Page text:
12. This is a very very broad question. It really depends on what you will be using it for. When starting out I start out with only 2 major questions: 1) What functionality do I need? Less is more. Too many web mapping apps are loaded with almost too much functionality. It's a challenge making something that is robust functionally and intuitive to use at the same time. Many of the templates you will use will only have 50% of what you will actually need and the other 50% will be things you don't need/want. This includes security. This also includes determining whether or not users will connect through a mobile device to your app as well as a PC (this changes a lot of things). Things like User vs. Administrator functionality need to be considered, target audience, large-scale multi-user editing requiring enterprise dbms, etc... Open source vs. properietary? 2) What back-end will I use to store and manage the data and what front-end will you use to deliver the data (i.e. Silverlight, HTML5, etc...) They each have their advantages and disadvantages and is usually determined by the functionality I need. There are still reasons to use Silverlight in some rare cases. They are tools to do the job, just like a hammer or wrench. I've seen some terrific Silverlight webGIS (our main company editor is still utilizing Silverlight due to the fact it can still do somethings our staff rely on, that something like HTML5 cannot). On the reverse, I've seen some terrible HTML5 webGIS applications as well. Although I do strongly urge most people to stay away from Silverlight due to the obvious fact that its not supported by a lot of new browsers as well as UI issues it tends to have. There are no real "best practices" for what to put on a user's site because it's dependent directly on what the user will be doing with it. For example at our office, we like everything minimalist and this means no scale bars, scale text, etc... on the map (these only show up if the user wants them to from the toolbar or in a print layout). Our staff want maximum imagery and no "filler". We use regional and local projections (i.e. MTM or UTM zones) and not generic Mercator projections as we need good measurements with little distortion. We do NOT like to use cloud storage (this is different obviously for other businesses). We put lots of effort into creating good printing templates for reports (this is something that is really really neglected I find on web GIS apps). I mean I guess you could say north arrow, scalebar, print, export, legend etc... but those aren't really best practices that are related to WebGIS as they apply to all cartographic products. Things like heat maps, cluster mapping etc are often used incorrectly. In order to use this type of mapping you really need a nice amount of representative data. Having a heat map generated from say 20 points over a large national area is relatively useless. I don't recommend these things unless your data is good enough to support it. Web GIS applications are often created with what looks like the intended purpose of fully replacing a desktop environment and I strongly think this is a recipe for disaster because its impossible to do that. I see a lot of Geocortex solutions do this and a lot of it is just screen "bloatware" (its a great product in the right circumstances though). Consider these adjectives: - intuitive - responsive - quick - easy - simple - comprehensible - stream-lined If your application can meet most of these, then you are on your way. Of course, the application is only 1/2 of the package. The data is the other 1/2. If the data isn't properly prepped, etc for use on the web or in your application then your awesome application will run slower as it struggles with the loading of the data. When you say it is for commercial use, do you mean you will be using it to sell products on it commercially (i.e. such as an air photo library), or do you mean it will be used by "Company X" as a generic viewer for their staff at work?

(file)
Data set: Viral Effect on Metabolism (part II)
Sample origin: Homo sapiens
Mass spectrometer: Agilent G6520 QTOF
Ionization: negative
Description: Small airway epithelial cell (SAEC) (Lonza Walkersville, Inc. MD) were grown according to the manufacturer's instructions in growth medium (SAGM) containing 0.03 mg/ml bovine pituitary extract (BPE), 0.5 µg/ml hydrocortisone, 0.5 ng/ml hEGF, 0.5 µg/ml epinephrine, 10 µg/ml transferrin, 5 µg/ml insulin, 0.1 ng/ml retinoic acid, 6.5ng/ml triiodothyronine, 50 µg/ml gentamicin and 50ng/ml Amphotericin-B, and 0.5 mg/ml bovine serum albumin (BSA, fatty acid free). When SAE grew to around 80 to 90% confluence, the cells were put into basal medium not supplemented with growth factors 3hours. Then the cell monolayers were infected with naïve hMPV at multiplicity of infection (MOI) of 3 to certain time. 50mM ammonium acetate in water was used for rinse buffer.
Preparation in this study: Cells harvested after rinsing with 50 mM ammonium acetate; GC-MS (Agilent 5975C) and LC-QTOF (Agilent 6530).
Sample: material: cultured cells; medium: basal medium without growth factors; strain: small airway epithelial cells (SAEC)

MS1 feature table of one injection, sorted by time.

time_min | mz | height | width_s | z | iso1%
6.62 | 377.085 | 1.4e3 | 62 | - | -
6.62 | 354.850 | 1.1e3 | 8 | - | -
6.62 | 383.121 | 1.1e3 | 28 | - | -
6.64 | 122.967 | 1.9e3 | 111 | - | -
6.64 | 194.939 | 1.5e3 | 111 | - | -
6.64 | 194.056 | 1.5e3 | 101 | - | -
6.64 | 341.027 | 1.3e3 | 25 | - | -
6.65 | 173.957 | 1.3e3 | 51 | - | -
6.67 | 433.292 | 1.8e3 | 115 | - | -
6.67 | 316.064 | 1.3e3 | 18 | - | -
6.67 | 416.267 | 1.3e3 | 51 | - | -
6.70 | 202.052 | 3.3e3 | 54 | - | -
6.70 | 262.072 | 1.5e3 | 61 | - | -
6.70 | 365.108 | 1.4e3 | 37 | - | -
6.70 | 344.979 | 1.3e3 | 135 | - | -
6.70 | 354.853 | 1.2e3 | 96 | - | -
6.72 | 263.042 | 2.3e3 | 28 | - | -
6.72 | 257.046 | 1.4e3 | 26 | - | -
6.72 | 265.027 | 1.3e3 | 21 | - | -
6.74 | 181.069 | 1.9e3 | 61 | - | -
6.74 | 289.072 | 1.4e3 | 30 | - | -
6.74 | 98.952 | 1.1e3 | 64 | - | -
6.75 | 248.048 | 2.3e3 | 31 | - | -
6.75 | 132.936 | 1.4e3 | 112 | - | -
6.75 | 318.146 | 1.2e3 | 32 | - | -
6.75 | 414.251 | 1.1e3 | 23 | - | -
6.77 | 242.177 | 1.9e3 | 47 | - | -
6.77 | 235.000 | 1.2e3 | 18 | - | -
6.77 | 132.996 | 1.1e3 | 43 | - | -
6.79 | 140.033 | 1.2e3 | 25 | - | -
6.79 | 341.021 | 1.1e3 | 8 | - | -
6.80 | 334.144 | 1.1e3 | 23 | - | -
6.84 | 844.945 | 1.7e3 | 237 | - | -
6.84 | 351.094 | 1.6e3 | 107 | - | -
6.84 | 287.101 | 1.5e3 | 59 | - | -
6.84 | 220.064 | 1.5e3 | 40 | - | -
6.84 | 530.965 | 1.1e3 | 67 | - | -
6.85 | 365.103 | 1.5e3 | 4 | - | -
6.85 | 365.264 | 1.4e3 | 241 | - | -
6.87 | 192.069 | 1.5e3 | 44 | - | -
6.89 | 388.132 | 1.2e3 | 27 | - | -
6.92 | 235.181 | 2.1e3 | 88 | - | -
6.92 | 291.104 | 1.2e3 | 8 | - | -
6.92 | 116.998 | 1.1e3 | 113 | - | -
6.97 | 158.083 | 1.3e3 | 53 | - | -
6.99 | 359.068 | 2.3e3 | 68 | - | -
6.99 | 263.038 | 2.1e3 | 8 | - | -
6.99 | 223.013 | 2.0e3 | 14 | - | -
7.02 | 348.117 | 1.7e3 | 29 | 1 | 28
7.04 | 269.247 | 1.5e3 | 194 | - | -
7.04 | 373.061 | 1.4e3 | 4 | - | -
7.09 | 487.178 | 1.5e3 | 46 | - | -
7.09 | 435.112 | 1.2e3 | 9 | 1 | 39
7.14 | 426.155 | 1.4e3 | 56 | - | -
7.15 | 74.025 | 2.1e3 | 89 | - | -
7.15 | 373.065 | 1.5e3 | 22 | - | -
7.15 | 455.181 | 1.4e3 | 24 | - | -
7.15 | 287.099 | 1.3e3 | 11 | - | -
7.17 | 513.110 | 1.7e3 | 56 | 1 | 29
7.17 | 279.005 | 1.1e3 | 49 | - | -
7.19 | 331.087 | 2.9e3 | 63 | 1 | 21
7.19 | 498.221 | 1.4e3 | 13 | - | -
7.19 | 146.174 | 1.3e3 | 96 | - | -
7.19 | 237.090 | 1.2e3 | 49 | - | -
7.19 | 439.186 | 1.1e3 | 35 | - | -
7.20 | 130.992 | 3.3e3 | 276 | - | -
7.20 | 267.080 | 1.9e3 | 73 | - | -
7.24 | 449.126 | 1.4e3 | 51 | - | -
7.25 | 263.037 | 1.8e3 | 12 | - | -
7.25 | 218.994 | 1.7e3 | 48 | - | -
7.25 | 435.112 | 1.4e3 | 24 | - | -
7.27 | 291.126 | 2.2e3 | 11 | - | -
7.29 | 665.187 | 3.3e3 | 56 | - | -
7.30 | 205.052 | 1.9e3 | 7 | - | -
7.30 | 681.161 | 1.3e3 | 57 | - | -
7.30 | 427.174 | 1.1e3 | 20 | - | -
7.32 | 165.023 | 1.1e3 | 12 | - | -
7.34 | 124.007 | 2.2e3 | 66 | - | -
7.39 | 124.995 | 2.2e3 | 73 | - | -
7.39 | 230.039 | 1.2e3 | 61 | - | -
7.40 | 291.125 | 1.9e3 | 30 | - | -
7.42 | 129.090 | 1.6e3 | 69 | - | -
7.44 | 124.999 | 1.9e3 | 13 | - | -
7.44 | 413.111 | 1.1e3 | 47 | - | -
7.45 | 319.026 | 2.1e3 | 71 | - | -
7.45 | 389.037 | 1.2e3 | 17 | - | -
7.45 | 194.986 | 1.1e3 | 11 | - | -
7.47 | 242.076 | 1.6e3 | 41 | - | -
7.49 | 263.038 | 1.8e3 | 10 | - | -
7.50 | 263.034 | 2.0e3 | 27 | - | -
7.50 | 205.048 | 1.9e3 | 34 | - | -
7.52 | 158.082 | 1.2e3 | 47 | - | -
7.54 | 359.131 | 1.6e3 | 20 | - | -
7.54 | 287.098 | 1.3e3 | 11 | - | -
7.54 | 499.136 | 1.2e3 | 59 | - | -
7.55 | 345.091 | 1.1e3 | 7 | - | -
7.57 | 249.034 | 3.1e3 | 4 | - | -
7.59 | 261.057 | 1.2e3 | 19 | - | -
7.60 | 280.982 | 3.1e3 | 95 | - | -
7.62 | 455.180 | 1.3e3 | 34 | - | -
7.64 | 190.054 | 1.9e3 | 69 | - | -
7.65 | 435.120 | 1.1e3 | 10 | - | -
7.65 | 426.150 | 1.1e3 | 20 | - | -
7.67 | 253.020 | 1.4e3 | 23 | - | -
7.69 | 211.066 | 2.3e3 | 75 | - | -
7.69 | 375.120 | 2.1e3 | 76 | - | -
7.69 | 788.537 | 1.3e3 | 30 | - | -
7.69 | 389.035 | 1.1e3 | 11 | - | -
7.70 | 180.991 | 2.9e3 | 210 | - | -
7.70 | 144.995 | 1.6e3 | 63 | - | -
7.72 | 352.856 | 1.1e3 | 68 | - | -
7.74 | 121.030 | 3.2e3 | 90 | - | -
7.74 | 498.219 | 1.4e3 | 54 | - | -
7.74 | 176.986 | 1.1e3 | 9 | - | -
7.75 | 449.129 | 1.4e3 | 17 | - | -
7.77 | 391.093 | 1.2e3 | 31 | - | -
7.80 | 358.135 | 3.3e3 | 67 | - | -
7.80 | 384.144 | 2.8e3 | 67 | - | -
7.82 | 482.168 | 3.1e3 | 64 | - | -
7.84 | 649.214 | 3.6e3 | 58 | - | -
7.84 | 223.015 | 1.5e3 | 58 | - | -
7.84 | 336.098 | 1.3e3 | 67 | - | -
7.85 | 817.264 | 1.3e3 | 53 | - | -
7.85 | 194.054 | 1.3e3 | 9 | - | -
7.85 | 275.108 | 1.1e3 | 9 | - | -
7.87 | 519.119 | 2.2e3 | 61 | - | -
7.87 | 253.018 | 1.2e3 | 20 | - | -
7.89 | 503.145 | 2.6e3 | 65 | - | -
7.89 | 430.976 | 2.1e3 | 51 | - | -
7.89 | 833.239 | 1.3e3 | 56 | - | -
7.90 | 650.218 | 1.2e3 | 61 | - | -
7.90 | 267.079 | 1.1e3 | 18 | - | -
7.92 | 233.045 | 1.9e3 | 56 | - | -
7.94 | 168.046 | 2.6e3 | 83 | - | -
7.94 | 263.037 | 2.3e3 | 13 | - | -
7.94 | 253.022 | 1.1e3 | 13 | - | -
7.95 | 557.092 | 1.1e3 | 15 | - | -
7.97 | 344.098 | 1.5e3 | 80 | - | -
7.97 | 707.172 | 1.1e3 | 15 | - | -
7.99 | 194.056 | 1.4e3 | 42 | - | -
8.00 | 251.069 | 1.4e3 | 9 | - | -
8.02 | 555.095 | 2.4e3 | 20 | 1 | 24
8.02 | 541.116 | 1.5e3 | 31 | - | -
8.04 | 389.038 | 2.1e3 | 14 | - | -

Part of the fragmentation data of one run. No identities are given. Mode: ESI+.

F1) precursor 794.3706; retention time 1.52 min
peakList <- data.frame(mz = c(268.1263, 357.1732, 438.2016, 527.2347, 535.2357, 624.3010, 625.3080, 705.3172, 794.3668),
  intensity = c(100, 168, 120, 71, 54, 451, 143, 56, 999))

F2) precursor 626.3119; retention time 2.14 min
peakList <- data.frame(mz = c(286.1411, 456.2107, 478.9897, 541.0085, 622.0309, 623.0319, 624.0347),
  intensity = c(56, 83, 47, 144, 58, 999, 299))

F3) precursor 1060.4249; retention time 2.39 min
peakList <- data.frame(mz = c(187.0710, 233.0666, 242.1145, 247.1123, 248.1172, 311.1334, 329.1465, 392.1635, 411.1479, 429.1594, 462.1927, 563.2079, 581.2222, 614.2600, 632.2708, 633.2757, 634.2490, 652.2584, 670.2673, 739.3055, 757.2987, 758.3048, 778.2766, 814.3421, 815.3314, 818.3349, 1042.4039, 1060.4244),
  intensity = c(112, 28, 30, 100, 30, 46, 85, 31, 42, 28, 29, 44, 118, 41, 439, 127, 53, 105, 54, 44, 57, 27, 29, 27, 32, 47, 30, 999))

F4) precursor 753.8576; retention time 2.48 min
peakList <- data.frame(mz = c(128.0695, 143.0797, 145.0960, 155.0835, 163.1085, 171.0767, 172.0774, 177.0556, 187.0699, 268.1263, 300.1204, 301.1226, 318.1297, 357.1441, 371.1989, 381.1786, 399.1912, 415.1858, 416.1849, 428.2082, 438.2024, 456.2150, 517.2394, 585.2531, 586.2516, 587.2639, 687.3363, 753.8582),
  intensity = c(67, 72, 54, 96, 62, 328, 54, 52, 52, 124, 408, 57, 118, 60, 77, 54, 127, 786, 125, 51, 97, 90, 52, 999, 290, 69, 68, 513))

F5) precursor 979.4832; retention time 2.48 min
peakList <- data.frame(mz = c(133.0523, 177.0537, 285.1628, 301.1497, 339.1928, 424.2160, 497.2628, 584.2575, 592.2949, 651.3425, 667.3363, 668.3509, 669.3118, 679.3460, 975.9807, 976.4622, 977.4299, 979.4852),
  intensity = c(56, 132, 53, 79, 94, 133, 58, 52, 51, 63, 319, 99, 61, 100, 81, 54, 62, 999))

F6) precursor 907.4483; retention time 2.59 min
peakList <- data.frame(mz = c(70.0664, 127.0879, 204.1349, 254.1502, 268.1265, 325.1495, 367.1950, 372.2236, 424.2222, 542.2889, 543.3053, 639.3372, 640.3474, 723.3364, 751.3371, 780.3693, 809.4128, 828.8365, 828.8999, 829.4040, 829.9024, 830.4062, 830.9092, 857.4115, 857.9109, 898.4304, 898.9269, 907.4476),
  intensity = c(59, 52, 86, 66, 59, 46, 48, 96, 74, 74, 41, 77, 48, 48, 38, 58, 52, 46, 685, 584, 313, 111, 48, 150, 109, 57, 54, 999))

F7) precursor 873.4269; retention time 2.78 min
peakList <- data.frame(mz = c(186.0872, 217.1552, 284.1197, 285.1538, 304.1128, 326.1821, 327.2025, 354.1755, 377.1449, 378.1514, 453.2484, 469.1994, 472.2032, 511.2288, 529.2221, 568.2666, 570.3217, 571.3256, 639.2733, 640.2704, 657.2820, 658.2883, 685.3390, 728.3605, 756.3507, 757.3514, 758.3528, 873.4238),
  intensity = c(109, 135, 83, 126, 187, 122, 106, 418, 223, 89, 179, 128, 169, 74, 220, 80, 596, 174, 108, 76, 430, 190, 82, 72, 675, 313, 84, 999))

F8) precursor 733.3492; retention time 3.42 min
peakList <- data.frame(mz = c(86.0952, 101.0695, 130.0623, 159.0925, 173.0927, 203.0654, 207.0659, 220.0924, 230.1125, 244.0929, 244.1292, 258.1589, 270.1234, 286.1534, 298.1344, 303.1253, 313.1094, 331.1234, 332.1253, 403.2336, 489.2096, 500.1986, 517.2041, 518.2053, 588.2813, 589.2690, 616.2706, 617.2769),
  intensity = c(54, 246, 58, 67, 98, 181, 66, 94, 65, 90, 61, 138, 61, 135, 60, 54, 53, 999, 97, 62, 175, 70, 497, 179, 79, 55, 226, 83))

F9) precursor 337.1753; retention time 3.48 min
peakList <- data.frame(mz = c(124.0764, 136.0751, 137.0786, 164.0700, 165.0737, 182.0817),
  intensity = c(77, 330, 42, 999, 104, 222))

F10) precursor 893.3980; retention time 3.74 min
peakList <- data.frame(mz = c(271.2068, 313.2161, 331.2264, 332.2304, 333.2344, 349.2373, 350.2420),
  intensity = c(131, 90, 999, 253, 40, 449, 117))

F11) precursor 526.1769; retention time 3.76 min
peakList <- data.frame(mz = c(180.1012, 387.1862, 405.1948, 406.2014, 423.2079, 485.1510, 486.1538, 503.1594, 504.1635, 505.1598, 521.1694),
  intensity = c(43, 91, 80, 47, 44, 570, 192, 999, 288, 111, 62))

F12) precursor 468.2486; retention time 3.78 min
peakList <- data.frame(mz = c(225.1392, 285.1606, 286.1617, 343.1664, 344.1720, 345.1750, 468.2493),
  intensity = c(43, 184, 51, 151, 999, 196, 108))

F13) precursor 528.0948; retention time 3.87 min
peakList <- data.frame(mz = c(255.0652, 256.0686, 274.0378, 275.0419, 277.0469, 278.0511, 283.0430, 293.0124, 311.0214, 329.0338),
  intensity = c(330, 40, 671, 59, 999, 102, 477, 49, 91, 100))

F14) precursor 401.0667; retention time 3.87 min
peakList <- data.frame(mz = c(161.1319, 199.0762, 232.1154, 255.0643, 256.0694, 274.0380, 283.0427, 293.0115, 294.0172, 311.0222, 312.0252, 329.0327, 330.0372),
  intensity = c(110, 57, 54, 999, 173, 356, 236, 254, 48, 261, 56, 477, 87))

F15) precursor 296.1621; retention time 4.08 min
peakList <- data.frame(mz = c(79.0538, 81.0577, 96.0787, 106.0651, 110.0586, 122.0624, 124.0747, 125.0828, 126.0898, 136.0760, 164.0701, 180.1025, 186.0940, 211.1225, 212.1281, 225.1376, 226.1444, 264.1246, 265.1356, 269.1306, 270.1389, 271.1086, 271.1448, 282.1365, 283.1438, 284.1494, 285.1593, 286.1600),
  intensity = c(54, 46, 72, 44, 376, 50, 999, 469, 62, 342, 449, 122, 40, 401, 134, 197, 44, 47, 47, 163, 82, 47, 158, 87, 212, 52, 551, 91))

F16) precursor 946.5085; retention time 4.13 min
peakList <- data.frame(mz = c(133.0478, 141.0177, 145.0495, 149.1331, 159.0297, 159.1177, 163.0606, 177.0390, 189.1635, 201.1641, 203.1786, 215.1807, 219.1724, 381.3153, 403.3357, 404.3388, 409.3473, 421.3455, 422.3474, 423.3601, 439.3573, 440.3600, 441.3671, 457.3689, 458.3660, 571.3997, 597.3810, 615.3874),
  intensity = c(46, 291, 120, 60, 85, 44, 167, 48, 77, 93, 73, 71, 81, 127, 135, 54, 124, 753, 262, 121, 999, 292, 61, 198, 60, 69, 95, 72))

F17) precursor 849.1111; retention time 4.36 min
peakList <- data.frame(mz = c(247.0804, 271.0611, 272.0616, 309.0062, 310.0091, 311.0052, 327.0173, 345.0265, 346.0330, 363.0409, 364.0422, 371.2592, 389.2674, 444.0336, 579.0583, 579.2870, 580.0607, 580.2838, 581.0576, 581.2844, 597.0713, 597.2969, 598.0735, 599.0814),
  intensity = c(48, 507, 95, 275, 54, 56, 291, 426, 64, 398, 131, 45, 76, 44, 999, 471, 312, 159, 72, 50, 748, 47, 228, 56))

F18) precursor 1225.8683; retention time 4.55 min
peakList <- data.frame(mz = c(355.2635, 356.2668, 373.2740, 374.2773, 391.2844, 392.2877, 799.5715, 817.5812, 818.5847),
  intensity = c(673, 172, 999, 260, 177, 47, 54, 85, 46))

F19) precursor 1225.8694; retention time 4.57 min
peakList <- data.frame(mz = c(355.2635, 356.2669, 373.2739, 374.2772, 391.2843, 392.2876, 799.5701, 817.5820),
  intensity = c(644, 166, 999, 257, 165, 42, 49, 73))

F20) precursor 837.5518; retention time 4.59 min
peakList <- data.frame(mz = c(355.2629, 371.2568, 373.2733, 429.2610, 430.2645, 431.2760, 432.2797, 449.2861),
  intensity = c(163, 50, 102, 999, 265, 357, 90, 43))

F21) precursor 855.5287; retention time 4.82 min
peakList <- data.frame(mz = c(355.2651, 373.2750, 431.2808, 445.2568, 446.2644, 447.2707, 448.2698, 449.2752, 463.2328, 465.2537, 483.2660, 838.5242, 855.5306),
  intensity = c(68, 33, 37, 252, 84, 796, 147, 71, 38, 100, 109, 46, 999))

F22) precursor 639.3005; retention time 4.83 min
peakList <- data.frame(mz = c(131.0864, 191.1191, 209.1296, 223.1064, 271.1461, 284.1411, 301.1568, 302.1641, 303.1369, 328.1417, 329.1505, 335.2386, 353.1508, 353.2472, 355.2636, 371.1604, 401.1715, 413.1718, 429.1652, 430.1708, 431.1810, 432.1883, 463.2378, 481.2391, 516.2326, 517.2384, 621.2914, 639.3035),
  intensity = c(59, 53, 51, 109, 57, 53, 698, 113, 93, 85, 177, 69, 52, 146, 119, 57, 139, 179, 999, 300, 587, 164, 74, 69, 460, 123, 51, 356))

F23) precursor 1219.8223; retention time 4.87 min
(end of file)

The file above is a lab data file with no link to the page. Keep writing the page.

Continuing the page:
13. ESRI pricing everyone out except fortune 500 companies and governmental agencies... In other news, the grass is wet...
  14. The terrific thing about this software isn't necessarily google imagery, but rather when you pair it with something like mobac or sasplanet. You can pretty much automate tile creation for a service and have it simultaneously served up by the portable map server. This is terrific with sasplanet when for example you have a REST service that needs an referer in order to work. Download the tiles in sasplanet, then they appear in the service that you created in portable map server. If anyone knows how to add a referer directly into a portable map service, I'm all ears xD.
  15. Thanks for the response. I've solved the photo issue. Turns out Geocortex doesn't add the final "/" at the end of the IMG tag. I feel pretty silly there haha. However the other issue regarding the data link to a specific Microsoft Access database is still not showing. Interestingly enough, I have other links going to other queries in the exact same database and they are functioning superbly.